There are all sorts of essay contests out there in our world of deep thought where you can win big bucks and maybe even get on the David Letterman Show, if you're silly enough. If you're naked enough, you might get on the Howard Stern Show.

Now I haven't entered any of these particular contests because that's sort of what I do for a living. By the time I get home, I'm essayed out.

But for those of you who like to pontificate accordingly, the sky is the limit. And speaking of sky, there's probably an award winning essay to be written about the ozone. The ozone, by the way, is a layer of stuff that covers the earth -- kind of like a curtain -- to protect us from harmful rays, and also so that God doesn't have to look down and be constantly reminded of how mean we can be to one another.

This all came to mind this morning when I opened my e-mail and the winner of the "Yoga and World Peace" essay contest was announced.

The grand prize of $1,008 (nice round number) goes to Megan McDonough of Harwick, Mass.

The purpose of this contest was to encourage yoga practitioners to explore the essential relationship between inner and outer peace. The way I understand it, inner peace is about not getting into a fight at the family reunion. Outer peace is not getting into a fight in a bar.

Maybe we should have tried this in Iraq. After all, those people already are dressed for it.

Now on second thought, I might have entered this contest if it had been "Rocking Chairs and World Peace." I have some expertise in the venue of rocking chairs. And given a few hundred words, I think I could have linked those precious devices to the overall socially redeeming cause of us aspiring not to kill each other.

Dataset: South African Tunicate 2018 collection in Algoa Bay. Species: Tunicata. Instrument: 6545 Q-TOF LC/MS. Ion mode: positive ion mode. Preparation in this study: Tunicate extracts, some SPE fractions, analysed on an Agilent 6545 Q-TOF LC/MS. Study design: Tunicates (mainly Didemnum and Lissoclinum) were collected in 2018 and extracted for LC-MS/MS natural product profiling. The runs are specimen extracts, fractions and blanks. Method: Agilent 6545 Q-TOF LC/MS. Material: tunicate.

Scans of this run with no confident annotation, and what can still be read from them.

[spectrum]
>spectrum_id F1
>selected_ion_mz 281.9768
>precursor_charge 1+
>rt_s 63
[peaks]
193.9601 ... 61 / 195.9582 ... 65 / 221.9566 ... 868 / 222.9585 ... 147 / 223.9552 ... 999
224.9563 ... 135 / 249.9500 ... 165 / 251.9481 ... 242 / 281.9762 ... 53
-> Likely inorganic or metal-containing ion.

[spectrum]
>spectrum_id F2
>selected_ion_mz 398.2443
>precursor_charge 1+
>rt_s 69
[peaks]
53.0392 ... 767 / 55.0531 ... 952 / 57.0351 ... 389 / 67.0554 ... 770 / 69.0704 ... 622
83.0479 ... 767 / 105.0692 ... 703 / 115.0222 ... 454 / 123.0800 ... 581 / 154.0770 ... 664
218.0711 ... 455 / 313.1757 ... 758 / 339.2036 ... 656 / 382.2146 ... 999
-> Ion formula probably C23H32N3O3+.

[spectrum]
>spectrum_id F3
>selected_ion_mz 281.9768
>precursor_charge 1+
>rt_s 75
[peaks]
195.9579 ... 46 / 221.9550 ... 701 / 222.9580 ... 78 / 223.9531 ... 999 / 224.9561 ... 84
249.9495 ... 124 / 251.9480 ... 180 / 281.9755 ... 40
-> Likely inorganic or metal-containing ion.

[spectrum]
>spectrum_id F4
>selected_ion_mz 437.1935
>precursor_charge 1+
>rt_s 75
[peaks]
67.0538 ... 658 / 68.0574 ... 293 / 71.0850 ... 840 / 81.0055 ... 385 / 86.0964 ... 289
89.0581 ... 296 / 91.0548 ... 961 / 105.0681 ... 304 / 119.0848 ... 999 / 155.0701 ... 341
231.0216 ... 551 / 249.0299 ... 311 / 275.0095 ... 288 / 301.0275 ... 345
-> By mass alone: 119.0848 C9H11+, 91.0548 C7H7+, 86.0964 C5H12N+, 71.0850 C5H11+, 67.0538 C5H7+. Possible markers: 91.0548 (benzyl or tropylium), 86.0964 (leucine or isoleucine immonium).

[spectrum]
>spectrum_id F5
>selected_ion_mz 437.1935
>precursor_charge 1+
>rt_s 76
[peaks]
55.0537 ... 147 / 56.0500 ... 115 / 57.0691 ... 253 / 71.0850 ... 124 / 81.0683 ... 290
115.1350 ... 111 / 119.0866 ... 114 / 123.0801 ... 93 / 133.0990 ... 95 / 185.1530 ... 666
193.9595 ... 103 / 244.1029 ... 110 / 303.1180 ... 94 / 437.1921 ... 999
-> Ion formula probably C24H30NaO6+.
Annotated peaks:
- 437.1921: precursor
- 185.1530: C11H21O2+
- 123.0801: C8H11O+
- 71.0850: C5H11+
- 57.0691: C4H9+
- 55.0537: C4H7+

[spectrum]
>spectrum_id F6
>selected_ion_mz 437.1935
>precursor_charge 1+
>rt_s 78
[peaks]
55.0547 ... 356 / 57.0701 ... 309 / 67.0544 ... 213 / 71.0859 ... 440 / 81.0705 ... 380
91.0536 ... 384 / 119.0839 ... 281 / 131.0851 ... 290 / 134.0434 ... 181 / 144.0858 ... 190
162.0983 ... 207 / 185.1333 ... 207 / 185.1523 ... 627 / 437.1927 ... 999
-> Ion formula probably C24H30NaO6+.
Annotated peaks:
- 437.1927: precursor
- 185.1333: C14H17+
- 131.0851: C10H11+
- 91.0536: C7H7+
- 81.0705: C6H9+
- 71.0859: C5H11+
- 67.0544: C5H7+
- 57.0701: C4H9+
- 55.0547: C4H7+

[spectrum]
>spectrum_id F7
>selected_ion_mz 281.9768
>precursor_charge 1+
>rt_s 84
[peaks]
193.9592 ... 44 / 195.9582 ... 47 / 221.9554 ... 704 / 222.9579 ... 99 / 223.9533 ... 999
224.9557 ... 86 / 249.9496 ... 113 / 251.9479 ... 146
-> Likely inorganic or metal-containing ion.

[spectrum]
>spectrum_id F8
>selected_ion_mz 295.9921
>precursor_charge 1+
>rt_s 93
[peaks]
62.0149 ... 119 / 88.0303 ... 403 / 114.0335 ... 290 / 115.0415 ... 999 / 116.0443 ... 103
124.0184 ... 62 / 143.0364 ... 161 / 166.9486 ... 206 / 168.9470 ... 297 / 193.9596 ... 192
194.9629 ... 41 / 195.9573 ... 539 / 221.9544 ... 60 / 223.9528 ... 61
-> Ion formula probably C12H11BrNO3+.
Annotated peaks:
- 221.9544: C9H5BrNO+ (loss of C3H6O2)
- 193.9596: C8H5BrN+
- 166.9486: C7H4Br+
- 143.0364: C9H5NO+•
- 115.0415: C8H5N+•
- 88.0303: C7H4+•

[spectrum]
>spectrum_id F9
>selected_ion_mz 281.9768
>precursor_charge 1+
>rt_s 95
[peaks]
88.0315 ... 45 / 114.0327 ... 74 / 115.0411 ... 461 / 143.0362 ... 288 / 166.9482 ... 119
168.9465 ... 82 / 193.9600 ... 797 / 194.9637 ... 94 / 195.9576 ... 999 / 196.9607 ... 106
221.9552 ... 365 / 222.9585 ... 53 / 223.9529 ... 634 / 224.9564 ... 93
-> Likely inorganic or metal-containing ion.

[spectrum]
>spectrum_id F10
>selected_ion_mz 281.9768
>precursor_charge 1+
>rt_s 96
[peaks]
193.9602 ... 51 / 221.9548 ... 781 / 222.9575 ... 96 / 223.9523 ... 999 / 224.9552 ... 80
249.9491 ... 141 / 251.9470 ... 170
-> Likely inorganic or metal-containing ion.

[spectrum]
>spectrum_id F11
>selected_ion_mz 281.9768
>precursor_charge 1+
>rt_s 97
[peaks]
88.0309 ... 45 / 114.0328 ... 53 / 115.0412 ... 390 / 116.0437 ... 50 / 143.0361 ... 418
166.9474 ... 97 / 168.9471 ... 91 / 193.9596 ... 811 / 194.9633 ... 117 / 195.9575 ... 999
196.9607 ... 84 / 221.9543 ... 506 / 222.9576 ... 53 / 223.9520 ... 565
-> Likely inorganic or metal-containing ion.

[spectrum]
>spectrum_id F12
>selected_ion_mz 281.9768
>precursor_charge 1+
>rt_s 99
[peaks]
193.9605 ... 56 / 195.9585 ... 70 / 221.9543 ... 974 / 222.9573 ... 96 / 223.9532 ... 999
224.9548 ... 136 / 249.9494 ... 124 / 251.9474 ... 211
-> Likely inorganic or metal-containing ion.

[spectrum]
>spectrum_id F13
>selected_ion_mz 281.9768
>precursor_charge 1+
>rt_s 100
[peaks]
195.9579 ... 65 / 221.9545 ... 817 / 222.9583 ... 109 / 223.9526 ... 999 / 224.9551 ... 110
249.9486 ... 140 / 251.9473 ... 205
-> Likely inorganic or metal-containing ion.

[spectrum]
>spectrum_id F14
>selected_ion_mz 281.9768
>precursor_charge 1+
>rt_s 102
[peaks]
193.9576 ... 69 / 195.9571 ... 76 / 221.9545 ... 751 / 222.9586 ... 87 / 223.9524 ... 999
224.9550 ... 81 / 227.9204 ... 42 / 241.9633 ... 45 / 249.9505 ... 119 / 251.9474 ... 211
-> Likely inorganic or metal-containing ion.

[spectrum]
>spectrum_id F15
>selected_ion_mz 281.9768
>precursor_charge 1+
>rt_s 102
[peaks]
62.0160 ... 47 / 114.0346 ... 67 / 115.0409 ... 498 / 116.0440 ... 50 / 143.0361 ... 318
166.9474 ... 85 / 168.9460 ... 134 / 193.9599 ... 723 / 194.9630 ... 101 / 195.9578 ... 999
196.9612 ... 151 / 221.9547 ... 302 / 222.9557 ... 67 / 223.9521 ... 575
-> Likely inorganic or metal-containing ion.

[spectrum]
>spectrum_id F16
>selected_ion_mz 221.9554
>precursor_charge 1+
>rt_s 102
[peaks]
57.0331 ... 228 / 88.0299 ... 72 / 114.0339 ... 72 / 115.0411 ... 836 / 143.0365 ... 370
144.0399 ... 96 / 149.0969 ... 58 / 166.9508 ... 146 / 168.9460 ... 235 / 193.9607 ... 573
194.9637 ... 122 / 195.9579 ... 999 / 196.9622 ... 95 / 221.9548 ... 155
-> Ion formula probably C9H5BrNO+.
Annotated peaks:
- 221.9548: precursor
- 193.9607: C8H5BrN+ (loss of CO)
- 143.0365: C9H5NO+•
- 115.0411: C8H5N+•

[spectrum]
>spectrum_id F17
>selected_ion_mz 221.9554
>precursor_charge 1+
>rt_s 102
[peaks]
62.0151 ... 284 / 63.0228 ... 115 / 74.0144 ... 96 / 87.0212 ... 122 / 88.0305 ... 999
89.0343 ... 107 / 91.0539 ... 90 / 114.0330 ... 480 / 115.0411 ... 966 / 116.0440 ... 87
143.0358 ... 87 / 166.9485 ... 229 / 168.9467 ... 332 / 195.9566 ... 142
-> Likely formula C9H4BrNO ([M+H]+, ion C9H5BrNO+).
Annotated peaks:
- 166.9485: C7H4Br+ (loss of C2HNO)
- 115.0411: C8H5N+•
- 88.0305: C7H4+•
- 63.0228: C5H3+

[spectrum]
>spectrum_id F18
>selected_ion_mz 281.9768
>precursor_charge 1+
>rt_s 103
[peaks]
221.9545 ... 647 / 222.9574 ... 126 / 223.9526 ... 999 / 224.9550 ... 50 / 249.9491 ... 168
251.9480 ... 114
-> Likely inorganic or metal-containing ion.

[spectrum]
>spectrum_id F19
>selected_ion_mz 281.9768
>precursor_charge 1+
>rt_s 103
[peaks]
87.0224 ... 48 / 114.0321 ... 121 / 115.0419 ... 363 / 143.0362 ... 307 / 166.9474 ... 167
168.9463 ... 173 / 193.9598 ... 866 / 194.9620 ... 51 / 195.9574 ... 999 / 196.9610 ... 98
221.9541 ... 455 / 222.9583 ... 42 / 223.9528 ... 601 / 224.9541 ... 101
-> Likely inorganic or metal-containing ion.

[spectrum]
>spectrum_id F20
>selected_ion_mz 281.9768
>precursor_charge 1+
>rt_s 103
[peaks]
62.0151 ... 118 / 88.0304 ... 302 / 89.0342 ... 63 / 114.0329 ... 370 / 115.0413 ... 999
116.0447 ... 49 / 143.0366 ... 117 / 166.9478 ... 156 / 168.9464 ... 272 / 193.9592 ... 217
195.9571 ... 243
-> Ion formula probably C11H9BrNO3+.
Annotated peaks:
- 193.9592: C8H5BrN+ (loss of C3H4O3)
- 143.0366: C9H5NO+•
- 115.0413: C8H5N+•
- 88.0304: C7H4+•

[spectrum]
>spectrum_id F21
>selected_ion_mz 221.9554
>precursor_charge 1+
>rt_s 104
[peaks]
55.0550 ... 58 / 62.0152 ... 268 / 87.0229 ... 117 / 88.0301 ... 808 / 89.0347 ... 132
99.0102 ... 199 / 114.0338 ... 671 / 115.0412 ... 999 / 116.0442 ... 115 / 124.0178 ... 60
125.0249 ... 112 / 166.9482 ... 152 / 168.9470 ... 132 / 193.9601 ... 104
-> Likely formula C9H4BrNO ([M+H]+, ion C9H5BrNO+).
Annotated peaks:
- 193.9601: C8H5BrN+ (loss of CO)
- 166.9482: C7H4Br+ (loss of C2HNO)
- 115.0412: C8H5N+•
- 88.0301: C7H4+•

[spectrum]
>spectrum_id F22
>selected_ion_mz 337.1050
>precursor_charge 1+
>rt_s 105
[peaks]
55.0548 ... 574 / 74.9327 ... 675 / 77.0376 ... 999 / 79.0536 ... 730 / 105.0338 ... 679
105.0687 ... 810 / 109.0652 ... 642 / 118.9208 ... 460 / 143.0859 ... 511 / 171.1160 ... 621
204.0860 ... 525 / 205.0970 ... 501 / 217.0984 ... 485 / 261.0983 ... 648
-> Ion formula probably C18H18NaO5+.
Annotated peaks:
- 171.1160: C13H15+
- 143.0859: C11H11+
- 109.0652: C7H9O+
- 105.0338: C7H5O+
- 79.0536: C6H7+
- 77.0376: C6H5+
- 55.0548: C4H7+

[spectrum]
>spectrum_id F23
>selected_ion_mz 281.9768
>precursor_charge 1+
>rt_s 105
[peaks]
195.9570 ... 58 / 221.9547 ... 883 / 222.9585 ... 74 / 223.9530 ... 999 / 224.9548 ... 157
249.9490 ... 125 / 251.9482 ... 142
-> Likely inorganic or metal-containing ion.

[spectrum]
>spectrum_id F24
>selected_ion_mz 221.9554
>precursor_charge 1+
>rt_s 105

Some of my earliest childhood memories include me sitting in a high-back rocker on Grandma Hattie's front porch, my feet sticking straight out into space where my thoughts also often drifted. Rocking chairs have always been a part of my life. I can't imagine pondering the course of human events without rocking. Sometimes there would be four or five of us on the front porch rocking at the same time. A stranger passing by might have thought we had a rocking marathon under way.

We would discuss a wide array of topics, and I can't ever remember us shouting at each other or getting mad over these subjects while we were rocking. We just talked and laughed, and sometimes we came to a consensus on how we felt about the new preacher, whether to go fishing or pick butterbeans and who had the best baseball team.

I've often wondered if our world leaders might come to more conclusions conducive to our peaceful longevity if they would rent somebody's front porch and all sit down and rock together. I'm not saying that rocking is spiritual. But I'm also not saying that it's not. If I can enjoy a movie or a football game more when I'm in my rocking chair, then it stands to reason that I would enjoy a sermon more from that vantage point.

I've often heard that people discussed big issues over meals throughout history because it's hard to be mad at people while breaking bread together.

Okay, now I think we're on to something. Let's get our world leaders together on a front porch full of rocking chairs and throw in some boiled peanuts. Instead of arguing about who has the biggest missile, it could be that the most combative result would be a hull spitting contest.

Now I'm sure someone is going to tell me that I've oversimplified the challenges of world diplomacy. And perhaps I have. Not everyone likes boiled peanuts.

Dwain Walden is editor/publisher of The Moultrie Observer, 985-4545. E-mail: dwain.walden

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